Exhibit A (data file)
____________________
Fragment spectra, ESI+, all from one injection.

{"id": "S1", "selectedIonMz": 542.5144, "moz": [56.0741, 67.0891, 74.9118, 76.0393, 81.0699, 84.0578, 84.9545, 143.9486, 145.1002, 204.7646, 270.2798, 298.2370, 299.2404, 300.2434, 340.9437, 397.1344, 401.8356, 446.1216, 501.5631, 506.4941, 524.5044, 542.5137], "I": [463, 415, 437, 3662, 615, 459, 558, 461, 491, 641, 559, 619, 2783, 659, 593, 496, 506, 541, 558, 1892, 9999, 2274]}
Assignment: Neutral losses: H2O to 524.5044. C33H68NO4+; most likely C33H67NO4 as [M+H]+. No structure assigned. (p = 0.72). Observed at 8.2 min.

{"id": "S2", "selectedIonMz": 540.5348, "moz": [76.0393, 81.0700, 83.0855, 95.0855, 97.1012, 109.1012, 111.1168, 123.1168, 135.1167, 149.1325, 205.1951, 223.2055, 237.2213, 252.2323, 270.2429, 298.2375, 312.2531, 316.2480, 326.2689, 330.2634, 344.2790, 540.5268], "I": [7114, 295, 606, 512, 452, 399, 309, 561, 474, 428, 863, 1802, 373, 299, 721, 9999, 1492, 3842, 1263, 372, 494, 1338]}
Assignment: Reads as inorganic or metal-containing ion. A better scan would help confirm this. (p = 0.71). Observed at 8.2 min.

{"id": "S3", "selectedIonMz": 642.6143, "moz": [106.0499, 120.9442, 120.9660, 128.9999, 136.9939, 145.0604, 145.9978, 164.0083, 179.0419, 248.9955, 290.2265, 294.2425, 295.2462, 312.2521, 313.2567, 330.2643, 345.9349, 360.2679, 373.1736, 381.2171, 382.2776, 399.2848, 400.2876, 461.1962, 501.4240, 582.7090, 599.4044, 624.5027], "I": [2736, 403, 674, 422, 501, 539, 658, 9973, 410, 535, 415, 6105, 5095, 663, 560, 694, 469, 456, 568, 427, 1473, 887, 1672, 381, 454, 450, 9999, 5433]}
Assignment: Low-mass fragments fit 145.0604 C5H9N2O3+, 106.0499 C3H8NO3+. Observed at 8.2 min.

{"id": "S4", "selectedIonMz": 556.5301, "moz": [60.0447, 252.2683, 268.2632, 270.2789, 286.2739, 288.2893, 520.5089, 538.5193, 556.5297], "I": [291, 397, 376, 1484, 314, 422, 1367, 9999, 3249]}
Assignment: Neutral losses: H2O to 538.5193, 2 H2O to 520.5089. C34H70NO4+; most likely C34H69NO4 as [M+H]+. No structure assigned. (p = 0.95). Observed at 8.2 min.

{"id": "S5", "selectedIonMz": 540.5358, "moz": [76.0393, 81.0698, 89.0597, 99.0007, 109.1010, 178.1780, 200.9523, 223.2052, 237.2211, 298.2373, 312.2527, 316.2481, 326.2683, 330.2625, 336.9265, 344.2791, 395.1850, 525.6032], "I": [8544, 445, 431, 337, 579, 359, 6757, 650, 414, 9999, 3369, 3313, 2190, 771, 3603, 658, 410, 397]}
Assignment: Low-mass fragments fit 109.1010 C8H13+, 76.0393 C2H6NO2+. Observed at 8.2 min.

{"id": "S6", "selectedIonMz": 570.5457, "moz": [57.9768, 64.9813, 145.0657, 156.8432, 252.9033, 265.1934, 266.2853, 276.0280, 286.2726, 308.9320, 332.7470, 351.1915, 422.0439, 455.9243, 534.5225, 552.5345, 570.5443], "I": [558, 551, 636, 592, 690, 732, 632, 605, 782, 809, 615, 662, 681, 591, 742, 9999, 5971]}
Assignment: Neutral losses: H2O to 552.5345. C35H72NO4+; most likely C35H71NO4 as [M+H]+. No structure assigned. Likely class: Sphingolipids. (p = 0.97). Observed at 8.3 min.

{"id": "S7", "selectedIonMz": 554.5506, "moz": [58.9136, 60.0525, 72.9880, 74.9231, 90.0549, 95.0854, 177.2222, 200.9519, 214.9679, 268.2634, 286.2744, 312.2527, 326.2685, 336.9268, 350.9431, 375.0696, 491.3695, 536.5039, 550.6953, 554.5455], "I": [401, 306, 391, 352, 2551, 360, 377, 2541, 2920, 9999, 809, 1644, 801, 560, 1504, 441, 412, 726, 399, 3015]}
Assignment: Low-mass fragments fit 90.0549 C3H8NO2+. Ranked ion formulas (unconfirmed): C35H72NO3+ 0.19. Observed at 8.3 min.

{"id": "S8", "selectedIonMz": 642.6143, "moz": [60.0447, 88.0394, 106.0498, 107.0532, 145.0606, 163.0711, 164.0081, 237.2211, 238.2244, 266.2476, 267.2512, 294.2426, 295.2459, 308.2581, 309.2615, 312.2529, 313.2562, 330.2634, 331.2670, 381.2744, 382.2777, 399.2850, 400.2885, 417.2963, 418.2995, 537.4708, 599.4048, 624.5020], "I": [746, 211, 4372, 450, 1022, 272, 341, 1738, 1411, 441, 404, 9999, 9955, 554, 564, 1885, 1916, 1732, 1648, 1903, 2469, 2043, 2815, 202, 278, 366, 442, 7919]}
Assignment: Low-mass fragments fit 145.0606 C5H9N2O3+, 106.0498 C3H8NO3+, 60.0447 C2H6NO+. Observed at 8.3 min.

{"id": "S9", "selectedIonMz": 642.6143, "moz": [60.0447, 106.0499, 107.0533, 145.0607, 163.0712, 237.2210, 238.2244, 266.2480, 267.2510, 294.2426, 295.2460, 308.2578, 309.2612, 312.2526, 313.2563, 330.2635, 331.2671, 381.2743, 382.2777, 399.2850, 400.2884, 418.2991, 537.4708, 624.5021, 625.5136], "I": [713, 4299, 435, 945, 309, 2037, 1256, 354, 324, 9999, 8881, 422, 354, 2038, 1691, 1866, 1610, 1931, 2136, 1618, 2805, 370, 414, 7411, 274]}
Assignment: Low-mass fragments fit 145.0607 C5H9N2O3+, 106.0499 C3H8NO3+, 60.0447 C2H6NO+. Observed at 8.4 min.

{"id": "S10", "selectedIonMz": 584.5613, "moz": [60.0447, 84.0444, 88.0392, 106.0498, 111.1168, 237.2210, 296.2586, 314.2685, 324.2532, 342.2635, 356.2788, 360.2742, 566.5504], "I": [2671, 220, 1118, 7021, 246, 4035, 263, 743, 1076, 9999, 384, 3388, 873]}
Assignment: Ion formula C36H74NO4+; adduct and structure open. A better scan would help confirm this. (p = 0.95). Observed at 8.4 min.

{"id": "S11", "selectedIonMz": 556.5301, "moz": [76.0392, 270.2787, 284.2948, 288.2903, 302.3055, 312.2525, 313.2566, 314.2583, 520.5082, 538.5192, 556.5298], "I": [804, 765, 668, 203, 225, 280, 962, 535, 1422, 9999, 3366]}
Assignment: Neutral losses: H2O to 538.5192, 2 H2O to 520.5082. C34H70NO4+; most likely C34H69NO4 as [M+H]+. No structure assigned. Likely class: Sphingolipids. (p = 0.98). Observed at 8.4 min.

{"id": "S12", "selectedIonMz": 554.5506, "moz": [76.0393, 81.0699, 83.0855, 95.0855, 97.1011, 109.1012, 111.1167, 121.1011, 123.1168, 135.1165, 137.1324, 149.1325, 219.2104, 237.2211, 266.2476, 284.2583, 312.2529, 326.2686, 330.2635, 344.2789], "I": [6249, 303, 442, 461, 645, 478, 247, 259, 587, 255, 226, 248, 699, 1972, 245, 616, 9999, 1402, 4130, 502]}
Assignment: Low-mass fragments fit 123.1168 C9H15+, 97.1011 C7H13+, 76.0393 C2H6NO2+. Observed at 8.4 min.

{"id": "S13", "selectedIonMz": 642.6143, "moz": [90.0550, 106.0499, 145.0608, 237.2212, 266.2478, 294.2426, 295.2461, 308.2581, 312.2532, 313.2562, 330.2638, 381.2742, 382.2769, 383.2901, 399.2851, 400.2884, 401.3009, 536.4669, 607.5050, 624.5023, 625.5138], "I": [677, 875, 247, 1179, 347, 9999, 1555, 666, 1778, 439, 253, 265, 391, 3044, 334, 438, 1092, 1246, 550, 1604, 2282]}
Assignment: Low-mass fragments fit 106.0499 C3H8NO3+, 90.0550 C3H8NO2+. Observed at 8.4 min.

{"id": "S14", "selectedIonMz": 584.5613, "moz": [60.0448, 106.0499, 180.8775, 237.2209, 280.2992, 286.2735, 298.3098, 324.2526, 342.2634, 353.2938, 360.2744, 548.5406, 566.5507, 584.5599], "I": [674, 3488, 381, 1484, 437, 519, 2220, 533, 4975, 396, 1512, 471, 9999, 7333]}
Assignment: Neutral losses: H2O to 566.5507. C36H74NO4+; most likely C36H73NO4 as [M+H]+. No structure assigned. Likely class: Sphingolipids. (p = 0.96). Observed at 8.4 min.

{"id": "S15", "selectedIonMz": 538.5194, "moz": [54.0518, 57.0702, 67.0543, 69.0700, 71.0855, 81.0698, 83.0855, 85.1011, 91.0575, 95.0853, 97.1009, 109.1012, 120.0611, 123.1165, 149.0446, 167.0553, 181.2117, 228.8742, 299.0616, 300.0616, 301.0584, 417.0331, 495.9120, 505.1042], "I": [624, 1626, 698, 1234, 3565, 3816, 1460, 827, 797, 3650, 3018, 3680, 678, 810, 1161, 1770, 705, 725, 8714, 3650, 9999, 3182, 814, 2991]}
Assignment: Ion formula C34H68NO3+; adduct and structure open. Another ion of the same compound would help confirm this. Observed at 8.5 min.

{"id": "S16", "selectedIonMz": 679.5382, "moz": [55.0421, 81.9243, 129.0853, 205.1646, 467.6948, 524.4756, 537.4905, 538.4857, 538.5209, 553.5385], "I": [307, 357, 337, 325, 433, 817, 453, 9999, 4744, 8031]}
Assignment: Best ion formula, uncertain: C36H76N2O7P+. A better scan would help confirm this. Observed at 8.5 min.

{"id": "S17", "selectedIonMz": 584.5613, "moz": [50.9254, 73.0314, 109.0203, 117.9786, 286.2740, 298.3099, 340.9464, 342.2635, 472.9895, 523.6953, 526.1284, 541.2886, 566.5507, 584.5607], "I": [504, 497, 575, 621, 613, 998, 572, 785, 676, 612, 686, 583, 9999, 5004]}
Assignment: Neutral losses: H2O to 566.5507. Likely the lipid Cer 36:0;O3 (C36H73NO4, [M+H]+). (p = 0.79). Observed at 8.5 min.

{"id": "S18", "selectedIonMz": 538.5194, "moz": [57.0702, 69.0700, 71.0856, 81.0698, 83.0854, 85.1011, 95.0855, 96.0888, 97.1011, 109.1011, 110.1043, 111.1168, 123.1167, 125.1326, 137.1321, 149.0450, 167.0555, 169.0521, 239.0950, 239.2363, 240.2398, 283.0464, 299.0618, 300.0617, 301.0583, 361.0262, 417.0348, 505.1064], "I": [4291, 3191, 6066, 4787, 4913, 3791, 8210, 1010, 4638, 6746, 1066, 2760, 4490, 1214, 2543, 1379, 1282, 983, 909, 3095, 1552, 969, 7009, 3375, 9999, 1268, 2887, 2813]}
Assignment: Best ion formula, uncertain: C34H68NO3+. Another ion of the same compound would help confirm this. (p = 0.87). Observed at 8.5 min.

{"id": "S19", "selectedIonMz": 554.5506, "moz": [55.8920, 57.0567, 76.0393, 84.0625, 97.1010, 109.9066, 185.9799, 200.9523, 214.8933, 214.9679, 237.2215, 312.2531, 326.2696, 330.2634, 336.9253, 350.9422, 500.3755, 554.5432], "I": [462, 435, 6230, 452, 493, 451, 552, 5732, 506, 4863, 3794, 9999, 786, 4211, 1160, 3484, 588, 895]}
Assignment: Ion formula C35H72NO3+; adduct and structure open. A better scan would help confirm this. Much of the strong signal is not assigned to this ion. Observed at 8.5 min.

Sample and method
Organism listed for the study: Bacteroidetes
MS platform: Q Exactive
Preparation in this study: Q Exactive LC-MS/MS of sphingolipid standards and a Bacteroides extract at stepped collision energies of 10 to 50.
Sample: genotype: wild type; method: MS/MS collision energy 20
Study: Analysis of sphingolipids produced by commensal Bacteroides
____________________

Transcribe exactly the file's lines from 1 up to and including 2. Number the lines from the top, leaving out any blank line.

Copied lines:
Fragment spectra, ESI+, all from one injection.

{"id": "S1", "selectedIonMz": 542.5144, "moz": [56.0741, 67.0891, 74.9118, 76.0393, 81.0699, 84.0578, 84.9545, 143.9486, 145.1002, 204.7646, 270.2798, 298.2370, 299.2404, 300.2434, 340.9437, 397.1344, 401.8356, 446.1216, 501.5631, 506.4941, 524.5044, 542.5137], "I": [463, 415, 437, 3662, 615, 459, 558, 461, 491, 641, 559, 619, 2783, 659, 593, 496, 506, 541, 558, 1892, 9999, 2274]}